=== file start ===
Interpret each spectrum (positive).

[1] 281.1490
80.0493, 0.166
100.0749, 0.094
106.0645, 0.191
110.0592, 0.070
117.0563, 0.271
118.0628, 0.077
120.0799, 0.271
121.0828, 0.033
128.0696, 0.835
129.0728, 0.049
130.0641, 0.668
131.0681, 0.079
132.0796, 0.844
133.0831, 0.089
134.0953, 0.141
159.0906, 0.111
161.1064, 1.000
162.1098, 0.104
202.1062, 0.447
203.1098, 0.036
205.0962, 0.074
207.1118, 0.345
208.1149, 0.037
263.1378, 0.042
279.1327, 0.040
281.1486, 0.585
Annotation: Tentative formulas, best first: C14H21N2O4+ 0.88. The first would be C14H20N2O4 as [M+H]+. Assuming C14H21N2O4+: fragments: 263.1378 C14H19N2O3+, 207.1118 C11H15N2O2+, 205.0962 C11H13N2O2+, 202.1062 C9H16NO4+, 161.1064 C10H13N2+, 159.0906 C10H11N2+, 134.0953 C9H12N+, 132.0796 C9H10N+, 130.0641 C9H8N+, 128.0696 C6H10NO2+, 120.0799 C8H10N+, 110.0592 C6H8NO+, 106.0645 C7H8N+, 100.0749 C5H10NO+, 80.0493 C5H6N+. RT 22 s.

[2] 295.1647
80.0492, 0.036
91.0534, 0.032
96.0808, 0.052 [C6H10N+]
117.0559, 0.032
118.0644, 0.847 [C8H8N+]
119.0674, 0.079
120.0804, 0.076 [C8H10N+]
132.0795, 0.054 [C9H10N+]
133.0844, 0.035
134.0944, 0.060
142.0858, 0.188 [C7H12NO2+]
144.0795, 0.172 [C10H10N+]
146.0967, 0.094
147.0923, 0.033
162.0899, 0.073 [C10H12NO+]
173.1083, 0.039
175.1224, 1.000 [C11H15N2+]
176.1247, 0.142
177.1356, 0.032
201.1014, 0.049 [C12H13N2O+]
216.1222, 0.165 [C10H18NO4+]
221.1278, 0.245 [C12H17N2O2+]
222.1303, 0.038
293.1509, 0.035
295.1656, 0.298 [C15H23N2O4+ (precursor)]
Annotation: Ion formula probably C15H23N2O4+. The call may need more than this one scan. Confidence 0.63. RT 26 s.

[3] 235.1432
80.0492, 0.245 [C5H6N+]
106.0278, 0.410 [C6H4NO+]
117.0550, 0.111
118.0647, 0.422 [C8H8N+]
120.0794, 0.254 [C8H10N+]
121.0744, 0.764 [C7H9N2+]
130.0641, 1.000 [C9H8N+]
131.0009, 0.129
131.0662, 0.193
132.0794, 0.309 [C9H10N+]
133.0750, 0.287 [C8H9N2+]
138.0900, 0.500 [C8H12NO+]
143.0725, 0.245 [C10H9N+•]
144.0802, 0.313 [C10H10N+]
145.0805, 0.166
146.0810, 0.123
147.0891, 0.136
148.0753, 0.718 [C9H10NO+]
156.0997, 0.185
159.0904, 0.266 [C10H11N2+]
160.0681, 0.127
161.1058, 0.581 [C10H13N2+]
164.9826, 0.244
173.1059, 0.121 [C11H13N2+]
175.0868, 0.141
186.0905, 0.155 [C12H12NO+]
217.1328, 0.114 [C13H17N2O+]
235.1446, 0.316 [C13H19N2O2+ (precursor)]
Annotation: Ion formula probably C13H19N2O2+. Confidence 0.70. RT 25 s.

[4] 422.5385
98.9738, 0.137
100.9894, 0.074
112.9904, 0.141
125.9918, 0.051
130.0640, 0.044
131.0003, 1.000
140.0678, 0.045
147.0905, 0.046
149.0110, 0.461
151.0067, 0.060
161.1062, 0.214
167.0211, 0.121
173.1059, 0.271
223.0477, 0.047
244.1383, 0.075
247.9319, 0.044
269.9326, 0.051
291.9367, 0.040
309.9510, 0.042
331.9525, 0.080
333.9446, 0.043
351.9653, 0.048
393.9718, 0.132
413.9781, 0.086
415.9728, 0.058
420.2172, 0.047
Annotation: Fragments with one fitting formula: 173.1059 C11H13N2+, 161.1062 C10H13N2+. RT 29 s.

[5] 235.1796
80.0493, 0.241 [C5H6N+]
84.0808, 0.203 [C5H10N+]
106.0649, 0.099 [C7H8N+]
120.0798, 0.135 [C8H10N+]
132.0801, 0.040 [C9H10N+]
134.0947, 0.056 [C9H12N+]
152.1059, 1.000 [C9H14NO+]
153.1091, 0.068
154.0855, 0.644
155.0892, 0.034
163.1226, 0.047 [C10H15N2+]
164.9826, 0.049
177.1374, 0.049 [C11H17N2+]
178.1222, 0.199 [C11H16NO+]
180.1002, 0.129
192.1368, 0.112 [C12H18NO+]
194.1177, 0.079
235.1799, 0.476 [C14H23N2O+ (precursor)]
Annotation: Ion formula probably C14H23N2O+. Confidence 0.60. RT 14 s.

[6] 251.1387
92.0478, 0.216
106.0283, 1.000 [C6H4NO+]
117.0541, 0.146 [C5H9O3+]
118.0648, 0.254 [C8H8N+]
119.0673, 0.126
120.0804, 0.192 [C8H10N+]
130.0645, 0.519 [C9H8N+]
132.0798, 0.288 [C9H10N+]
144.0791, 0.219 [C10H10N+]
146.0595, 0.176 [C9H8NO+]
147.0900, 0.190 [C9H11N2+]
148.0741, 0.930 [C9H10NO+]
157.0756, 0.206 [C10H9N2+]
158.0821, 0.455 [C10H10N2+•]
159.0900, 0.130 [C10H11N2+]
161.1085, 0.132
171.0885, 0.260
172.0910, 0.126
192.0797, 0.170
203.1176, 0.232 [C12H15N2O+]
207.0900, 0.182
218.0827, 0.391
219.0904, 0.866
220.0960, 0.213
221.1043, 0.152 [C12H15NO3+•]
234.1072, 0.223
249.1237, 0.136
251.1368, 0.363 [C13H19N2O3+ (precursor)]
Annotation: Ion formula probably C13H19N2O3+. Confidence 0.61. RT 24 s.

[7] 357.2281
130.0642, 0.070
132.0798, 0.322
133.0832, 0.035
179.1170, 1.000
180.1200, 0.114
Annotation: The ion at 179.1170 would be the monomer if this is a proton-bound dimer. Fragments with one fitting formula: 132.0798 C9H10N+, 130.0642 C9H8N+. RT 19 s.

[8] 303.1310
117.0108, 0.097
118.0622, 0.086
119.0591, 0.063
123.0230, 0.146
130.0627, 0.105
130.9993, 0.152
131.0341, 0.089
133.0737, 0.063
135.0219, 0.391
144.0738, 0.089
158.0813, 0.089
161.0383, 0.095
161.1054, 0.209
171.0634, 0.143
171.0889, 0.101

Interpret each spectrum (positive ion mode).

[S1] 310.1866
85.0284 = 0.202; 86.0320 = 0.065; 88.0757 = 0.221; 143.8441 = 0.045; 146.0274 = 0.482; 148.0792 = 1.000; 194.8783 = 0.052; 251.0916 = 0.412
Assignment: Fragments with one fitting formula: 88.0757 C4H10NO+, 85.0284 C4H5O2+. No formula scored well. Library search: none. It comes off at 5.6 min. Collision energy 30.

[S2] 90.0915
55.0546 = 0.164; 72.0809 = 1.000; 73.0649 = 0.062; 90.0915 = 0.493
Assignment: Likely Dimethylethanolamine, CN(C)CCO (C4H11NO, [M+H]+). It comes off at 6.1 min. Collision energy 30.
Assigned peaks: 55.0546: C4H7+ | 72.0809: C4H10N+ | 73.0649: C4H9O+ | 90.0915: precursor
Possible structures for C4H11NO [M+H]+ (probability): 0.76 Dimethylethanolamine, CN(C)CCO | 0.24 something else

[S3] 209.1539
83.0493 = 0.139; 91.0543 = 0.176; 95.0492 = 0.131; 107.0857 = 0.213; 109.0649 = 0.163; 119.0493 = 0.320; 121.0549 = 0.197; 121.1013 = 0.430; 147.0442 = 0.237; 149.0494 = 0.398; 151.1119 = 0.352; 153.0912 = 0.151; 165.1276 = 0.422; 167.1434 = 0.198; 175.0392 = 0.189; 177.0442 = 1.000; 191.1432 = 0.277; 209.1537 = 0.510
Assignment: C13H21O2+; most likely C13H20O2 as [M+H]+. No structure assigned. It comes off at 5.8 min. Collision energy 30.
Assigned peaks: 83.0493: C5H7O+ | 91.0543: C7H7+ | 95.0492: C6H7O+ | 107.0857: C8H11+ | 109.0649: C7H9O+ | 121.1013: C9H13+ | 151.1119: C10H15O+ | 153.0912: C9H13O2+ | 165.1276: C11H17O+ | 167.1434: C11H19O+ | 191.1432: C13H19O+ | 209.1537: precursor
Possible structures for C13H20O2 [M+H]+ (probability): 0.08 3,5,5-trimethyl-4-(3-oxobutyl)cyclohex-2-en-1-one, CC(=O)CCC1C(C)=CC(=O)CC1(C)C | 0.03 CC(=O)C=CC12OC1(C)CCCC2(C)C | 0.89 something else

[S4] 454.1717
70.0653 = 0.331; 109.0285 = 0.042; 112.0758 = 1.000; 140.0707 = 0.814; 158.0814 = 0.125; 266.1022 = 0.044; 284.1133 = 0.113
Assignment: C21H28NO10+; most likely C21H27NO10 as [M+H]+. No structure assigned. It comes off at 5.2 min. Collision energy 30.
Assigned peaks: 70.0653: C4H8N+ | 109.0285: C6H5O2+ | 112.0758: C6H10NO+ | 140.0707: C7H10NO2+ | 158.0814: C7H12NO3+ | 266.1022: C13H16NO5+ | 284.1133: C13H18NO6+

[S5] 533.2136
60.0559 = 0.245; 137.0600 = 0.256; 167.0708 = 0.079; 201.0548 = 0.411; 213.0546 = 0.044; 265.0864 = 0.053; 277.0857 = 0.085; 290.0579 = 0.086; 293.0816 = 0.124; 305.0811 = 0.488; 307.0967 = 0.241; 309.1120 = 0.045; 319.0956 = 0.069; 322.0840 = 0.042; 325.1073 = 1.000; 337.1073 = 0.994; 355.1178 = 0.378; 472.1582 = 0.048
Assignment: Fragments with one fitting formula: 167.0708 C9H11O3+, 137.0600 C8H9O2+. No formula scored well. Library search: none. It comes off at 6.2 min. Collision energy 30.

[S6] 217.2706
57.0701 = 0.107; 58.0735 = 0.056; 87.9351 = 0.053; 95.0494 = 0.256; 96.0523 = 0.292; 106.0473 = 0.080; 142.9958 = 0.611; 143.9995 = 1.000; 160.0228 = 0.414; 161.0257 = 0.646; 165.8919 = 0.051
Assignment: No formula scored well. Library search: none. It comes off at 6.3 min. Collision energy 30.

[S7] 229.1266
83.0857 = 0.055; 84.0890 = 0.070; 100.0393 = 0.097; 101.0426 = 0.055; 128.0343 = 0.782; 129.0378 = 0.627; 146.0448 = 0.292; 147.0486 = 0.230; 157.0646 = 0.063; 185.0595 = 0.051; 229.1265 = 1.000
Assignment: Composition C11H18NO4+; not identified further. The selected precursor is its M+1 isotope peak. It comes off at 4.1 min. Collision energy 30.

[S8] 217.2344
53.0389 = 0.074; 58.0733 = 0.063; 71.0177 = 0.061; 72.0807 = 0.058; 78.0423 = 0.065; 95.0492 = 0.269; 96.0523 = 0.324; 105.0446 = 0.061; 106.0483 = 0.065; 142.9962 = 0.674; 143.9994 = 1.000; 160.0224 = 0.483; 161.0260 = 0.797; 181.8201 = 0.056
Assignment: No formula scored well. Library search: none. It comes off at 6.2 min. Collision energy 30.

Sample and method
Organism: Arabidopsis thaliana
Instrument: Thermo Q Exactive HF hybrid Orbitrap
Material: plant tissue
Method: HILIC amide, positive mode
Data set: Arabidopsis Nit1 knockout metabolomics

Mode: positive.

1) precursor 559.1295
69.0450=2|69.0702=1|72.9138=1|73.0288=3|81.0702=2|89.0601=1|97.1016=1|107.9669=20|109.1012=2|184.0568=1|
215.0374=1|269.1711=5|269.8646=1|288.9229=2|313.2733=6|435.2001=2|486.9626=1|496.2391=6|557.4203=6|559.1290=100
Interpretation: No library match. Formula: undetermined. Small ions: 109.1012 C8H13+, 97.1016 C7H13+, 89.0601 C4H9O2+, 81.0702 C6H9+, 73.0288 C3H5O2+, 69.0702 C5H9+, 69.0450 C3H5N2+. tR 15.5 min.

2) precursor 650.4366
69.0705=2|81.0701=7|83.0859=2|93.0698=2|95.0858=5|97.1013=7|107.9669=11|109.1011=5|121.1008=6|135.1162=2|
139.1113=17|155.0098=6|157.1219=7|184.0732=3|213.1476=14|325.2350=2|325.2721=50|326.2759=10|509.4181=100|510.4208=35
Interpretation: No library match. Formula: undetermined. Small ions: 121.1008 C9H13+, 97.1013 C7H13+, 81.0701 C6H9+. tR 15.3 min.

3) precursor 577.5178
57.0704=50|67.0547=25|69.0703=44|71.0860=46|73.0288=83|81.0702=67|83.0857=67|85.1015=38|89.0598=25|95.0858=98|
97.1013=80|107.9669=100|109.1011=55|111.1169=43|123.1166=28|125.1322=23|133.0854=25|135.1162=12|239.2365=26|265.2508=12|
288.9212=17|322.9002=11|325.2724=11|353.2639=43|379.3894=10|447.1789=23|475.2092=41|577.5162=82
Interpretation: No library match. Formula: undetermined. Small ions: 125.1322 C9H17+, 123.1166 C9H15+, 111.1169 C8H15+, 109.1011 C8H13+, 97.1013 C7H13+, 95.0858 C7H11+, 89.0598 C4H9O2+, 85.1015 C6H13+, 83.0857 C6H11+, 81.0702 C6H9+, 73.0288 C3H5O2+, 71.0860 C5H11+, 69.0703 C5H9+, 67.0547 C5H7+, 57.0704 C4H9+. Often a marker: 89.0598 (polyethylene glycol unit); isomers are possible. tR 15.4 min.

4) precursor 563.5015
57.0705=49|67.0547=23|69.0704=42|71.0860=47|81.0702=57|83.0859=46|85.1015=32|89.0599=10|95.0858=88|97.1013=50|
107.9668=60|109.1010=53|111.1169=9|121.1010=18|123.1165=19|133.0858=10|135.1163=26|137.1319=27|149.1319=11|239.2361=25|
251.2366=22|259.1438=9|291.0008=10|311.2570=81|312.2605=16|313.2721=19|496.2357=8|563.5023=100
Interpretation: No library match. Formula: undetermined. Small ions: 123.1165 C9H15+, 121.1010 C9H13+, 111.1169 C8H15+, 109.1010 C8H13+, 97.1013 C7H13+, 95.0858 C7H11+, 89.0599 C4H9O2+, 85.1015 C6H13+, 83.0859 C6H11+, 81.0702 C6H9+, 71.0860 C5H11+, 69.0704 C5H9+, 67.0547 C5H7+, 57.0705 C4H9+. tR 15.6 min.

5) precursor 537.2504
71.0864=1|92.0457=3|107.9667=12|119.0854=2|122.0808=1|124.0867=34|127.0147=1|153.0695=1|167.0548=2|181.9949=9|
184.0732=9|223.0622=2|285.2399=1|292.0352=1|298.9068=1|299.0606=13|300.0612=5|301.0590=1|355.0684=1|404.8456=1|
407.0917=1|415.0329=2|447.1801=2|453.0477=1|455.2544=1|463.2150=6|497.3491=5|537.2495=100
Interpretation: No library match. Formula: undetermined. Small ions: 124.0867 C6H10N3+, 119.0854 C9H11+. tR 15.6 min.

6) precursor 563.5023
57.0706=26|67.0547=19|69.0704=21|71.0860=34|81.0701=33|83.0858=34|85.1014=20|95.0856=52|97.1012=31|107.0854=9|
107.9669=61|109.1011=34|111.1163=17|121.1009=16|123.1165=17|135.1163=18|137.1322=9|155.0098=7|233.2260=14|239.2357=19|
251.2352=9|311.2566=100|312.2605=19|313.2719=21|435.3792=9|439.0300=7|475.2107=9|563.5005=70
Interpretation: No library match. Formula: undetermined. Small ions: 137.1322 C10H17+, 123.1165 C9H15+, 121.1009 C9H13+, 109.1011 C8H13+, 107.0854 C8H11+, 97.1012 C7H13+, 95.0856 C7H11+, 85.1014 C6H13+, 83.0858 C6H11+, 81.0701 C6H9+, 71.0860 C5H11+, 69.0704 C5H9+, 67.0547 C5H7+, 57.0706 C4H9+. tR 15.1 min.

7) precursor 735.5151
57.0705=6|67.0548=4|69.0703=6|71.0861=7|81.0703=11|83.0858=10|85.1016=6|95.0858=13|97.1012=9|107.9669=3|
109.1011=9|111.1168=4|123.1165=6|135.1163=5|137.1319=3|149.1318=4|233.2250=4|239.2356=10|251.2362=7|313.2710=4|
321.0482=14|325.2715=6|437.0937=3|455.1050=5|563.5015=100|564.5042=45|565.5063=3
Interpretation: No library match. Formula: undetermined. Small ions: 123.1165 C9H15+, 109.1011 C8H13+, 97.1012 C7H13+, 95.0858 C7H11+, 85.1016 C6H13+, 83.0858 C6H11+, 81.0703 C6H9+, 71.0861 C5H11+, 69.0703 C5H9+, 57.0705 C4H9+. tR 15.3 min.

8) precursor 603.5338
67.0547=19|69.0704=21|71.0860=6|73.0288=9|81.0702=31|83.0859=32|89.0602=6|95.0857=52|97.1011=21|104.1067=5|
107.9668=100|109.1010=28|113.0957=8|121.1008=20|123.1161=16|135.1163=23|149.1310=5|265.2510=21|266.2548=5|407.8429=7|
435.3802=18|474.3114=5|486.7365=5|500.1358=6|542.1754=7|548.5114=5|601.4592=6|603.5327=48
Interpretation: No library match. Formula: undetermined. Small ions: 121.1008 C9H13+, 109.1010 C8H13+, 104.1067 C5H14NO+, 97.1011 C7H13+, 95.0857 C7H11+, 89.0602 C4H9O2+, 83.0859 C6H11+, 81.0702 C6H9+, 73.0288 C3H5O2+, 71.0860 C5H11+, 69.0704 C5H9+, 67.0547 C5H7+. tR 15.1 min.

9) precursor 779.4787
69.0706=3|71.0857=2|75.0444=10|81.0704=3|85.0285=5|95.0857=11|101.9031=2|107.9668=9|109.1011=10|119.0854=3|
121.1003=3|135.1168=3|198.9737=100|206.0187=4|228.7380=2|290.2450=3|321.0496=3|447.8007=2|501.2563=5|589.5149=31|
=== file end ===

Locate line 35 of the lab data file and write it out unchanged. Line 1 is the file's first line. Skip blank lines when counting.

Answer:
118.0644, 0.847 [C8H8N+]